• 1 cup shredded Monterey Jack cheese
Heat the oil in skillet over medium high heat (or in your deep fryer at 350degF). Quickly fry the corn tortillas one at a time by submerging in the hot oil just until soft, about 5 seconds. Tongs work great for this. If you cook them too long, they start to get crisp and this is not what you want. You want them to be a little soggy from the oil. Drain on a paper towel lined plate. Do this to all the tortillas. This does two things. It makes the tortilla soft, and it gives a nice texture to the exposed ends of the tortillas after baked. For those that are worried about fat intake, you can also achieve a similar result by dipping the corn tortillas in boiling chicken broth for a few moments. This will moisten and soften the tortillas. But seriously, try the oil. You will use less fat then what is in a typical serving of salad dressing.

When the tortillas are cool enough to handle, fill and roll each with about 2 ½ tablespoons of machaca. Roll tightly. Place the enchiladas side by side in the pan, seam side down. Cover across the middle with the chipotle sauce and top with the cheese. Bake at 350degF until the cheese is melted, the sauce is simmering and the enchiladas are heated through, about 20-25 minutes. Allow to rest for about 5 minutes before serving. Serve with Spanish rice and pinto beans or refried beans.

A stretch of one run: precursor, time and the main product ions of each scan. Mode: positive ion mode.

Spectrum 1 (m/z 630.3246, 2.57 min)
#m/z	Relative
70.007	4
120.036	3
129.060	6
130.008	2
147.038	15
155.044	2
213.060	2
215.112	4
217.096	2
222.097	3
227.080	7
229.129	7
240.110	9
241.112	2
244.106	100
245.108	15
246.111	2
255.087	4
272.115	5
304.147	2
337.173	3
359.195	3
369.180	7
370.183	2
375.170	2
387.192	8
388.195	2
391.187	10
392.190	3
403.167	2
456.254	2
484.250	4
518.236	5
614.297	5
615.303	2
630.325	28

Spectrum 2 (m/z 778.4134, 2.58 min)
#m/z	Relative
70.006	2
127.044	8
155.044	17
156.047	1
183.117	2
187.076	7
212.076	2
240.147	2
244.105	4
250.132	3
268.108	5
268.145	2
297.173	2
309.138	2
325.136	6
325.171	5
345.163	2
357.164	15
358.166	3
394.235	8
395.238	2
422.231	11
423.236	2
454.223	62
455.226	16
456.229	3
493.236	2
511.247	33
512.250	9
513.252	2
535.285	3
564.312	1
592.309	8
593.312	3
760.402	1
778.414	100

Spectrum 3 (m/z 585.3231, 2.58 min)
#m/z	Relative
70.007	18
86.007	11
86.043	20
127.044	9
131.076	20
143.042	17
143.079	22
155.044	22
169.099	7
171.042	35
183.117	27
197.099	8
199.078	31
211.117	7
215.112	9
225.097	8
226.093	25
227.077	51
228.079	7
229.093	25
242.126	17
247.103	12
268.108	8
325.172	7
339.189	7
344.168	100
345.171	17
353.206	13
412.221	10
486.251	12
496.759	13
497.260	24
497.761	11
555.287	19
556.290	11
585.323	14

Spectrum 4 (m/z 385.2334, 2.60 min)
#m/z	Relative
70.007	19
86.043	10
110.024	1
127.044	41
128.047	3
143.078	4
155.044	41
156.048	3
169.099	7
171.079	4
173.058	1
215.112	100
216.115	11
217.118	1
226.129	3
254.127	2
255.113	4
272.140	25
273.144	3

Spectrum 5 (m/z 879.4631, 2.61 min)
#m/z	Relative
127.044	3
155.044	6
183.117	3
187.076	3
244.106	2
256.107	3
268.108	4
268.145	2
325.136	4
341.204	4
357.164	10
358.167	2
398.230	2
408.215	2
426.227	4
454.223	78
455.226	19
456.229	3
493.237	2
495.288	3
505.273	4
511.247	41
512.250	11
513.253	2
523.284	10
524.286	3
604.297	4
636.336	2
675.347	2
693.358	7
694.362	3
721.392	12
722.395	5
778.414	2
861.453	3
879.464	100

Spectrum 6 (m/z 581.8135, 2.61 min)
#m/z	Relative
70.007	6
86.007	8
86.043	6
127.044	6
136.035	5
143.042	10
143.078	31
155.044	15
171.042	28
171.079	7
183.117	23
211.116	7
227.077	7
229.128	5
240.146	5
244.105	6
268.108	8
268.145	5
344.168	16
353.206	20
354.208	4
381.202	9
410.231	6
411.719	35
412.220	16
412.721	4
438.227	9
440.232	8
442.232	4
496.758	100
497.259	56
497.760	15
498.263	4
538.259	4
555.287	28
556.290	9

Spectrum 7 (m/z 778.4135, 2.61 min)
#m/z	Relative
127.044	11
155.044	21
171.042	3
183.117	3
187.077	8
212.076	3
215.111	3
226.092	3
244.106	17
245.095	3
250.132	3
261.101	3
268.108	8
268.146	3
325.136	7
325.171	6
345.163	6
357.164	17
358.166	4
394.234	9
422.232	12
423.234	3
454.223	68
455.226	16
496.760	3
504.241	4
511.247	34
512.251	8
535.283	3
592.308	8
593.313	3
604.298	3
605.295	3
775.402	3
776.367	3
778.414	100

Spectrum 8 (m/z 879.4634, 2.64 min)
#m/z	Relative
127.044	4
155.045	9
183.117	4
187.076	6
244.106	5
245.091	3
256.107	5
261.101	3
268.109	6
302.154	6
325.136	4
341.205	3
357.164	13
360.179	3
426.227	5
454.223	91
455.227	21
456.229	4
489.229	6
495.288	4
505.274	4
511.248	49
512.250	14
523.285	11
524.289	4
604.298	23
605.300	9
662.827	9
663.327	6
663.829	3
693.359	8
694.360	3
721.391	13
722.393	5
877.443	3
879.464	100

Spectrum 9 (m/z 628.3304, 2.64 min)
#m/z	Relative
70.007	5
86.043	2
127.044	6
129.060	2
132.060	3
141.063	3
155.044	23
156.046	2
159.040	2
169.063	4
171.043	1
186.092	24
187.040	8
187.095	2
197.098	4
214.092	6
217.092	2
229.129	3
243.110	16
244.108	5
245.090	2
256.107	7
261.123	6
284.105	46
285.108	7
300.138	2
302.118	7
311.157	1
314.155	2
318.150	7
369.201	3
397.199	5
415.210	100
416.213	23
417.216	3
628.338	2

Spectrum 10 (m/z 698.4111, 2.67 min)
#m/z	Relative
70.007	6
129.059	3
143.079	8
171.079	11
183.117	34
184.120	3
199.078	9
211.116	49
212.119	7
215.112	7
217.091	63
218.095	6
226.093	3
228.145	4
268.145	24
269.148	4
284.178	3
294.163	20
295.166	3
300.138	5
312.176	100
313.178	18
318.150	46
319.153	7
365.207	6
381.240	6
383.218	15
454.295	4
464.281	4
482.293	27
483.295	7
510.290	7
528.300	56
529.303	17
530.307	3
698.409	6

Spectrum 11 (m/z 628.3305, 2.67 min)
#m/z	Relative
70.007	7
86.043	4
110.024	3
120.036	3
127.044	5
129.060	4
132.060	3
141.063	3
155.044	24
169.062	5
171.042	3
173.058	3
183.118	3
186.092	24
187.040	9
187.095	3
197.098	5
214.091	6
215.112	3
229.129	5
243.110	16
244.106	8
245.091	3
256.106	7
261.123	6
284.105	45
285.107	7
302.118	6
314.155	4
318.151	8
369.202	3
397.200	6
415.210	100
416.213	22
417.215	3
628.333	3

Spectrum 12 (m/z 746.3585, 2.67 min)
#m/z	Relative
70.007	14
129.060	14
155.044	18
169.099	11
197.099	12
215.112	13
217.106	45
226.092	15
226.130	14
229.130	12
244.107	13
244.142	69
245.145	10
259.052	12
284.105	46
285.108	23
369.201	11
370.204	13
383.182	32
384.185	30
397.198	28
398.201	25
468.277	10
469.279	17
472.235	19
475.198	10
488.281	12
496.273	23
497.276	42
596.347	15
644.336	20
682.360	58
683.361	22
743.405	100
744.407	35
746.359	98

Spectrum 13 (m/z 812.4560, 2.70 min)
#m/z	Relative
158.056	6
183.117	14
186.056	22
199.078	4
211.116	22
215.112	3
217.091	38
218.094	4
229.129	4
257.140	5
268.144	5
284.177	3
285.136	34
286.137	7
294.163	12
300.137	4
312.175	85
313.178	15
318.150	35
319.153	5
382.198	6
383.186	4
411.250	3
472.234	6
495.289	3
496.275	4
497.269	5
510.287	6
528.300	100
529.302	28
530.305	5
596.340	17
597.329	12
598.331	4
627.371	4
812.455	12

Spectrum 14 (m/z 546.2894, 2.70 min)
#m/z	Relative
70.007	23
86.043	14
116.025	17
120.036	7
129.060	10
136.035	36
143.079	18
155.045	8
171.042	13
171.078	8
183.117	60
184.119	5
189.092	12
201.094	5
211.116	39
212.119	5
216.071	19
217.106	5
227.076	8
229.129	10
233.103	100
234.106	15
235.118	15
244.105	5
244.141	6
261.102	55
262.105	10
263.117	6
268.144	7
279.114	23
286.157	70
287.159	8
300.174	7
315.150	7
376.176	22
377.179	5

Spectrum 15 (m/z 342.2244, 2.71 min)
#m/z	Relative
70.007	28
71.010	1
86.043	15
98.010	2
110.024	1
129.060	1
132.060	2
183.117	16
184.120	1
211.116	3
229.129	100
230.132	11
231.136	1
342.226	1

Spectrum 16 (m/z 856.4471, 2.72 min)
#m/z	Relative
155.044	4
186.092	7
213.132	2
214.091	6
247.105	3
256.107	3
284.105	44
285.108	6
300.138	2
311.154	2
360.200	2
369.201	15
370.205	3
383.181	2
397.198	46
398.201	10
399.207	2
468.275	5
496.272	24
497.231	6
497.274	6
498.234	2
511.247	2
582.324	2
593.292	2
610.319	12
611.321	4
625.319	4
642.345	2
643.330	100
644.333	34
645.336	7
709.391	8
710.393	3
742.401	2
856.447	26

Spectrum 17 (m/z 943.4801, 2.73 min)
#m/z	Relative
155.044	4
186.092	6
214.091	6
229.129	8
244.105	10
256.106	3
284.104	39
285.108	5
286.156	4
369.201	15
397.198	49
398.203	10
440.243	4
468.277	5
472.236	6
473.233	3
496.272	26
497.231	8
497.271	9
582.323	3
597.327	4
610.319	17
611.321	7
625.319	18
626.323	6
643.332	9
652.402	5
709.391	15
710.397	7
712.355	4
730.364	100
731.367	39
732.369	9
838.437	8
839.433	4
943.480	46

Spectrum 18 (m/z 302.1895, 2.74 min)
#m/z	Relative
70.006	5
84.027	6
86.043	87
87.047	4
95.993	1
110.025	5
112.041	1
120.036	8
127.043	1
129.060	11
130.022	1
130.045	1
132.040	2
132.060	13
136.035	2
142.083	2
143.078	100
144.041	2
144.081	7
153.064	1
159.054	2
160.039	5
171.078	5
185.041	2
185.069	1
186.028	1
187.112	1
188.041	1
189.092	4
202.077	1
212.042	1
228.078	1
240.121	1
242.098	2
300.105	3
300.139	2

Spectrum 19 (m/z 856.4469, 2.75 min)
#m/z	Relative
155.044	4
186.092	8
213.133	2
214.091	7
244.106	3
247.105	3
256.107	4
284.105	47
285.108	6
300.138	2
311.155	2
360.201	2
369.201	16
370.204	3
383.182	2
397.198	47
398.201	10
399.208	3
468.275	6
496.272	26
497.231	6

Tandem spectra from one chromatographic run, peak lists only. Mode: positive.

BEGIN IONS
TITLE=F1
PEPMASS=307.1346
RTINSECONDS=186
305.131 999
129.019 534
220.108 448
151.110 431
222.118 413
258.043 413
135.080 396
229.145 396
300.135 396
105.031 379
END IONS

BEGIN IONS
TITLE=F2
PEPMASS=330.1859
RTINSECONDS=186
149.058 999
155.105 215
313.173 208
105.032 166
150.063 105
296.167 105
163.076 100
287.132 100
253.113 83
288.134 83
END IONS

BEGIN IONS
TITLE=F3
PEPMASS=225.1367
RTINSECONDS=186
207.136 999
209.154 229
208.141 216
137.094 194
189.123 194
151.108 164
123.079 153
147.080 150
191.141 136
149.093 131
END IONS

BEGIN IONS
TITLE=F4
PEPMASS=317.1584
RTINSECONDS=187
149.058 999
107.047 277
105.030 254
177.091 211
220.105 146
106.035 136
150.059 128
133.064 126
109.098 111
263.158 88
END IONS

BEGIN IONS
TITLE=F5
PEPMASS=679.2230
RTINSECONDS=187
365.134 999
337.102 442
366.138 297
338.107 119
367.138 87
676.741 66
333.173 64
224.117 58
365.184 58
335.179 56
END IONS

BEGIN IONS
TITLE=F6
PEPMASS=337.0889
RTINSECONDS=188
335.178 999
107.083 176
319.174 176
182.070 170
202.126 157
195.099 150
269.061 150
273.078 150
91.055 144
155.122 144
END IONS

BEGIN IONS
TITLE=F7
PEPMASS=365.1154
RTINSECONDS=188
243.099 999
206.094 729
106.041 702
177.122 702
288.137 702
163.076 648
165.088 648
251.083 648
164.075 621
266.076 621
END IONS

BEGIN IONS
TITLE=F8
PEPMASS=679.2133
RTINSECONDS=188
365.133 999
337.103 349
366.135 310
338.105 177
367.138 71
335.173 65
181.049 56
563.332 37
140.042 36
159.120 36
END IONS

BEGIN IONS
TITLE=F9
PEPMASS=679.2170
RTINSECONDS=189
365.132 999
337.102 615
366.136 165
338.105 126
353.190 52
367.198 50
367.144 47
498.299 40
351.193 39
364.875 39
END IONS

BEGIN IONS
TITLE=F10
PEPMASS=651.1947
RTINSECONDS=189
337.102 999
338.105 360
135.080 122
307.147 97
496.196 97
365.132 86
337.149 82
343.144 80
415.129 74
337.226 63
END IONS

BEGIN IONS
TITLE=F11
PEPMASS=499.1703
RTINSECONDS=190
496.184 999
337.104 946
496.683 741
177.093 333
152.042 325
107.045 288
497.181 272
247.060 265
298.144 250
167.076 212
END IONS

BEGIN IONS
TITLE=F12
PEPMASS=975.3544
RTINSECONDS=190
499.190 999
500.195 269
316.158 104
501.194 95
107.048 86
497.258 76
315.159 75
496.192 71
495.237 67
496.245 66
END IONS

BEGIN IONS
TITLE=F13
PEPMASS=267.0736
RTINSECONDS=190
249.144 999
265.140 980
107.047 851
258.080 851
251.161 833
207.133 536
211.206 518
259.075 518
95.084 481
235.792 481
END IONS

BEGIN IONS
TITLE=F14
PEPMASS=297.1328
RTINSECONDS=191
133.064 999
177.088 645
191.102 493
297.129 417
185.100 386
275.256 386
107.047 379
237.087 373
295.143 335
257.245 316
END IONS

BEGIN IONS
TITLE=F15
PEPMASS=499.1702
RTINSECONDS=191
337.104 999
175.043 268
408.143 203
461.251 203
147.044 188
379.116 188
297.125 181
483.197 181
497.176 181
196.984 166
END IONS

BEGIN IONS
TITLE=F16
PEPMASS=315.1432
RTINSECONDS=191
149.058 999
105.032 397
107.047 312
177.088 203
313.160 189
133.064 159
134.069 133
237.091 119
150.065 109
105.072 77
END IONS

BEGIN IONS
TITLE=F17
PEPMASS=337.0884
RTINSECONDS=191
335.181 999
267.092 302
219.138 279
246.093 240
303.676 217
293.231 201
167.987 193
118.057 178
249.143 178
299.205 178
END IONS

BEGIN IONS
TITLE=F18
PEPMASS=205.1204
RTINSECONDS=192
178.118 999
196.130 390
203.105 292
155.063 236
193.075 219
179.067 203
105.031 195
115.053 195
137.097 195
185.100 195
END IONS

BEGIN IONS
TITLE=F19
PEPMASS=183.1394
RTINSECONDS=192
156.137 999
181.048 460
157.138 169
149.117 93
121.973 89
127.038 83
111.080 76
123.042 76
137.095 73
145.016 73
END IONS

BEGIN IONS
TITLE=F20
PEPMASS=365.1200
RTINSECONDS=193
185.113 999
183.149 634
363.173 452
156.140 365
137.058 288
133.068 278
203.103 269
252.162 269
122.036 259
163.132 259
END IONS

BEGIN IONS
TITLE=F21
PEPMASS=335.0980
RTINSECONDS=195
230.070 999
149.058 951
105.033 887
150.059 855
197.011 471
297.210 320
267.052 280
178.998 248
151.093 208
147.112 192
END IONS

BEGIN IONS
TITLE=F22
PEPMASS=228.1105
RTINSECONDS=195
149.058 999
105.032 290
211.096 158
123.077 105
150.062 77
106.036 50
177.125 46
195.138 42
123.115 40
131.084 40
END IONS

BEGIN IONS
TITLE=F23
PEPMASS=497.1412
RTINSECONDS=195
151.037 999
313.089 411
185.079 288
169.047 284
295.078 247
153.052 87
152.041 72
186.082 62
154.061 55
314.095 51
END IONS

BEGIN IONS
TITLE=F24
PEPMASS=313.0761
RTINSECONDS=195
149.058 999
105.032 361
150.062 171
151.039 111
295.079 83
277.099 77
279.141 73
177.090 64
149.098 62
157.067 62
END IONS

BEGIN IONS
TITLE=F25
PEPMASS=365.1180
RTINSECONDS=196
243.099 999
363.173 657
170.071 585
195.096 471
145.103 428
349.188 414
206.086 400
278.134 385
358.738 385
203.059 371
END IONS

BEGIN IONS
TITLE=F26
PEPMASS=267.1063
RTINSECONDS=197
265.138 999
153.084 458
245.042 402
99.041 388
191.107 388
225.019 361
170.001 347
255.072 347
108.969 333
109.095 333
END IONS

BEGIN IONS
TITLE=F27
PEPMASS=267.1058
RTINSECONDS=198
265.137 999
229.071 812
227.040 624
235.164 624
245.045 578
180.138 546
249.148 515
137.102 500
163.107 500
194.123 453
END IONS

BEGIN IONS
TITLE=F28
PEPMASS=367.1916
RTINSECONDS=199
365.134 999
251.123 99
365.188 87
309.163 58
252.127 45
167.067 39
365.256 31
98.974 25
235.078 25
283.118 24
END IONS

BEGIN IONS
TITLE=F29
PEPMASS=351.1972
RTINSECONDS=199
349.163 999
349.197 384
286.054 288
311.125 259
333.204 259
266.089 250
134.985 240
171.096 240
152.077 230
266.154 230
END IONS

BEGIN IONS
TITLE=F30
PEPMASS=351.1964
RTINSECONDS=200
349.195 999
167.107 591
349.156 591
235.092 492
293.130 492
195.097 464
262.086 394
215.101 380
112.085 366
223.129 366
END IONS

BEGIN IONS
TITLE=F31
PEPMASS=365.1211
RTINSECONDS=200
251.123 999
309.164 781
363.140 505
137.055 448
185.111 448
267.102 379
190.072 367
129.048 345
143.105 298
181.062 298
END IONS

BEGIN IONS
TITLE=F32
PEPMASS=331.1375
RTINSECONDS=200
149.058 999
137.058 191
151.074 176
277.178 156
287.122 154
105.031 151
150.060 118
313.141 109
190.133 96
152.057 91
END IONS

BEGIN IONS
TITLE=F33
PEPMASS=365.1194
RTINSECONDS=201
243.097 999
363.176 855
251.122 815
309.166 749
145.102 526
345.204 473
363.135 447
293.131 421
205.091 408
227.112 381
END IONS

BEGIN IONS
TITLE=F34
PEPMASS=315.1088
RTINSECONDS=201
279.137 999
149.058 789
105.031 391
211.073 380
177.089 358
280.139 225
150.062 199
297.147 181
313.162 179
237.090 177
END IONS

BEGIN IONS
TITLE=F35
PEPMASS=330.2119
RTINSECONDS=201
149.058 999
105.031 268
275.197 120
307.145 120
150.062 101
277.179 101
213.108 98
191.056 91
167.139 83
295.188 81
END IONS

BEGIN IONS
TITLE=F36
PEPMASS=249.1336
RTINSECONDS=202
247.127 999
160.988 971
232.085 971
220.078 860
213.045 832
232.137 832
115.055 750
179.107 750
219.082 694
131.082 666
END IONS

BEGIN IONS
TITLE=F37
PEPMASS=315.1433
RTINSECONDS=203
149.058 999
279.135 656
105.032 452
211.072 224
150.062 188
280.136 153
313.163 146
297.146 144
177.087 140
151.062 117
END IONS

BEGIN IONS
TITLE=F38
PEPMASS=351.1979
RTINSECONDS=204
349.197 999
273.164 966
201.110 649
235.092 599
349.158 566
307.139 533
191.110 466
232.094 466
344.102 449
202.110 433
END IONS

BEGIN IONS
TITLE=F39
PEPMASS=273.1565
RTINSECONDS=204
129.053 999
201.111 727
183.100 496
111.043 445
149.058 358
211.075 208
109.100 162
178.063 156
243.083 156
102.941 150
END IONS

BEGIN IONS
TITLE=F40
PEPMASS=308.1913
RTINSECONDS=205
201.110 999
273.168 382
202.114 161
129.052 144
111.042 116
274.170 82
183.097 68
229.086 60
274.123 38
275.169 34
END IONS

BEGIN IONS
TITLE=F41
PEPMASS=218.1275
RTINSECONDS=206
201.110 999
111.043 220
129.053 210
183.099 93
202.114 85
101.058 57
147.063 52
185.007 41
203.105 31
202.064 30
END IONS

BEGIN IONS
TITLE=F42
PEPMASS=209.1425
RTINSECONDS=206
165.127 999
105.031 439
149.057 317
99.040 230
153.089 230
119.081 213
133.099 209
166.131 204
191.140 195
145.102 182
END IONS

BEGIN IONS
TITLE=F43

Chipotle Sauce for Enchiladas

  • 1 14oz can beef broth
  • 1 14oz can diced tomatoes
  • 1 medium yellow onion, diced
  • 4 cloves garlic, minced
  • 2 chipotle peppers from a small can of chipotle peppers in adobo sauce
  • 1 tablespoon vegetable oil
  • salt and white pepper to taste
Heat the oil in a pot over medium-high heat and saut the onions until soft. Add remaining ingredients and bring to a boil. Cook for about 20 minutes. Place the sauce in a blender and blend until smooth. Check the thickness of the sauce. It should be the consistency of gravy. If the sauce is too thin, return to a simmer and reduce to desired thickness. If it is too thick, add more stock to thin it out a little. Once you have the right consistency, adjust the seasoning with salt and pepper.

Quesadilla Machaca

Still have some machaca? Well, try a quesadilla made with 2 flour tortillas, 1/4cup grated cheddar cheese and about 2 tablespoons of machaca. Cook like a grilled cheese sandwich in a skillet over medium high heat until the tortilla is golden brown and crispy and the cheese is melted through. Serve with a dollop of sour cream and your favorite salsa. Enjoy!

David Bulla is a chef living in Austin, Texas.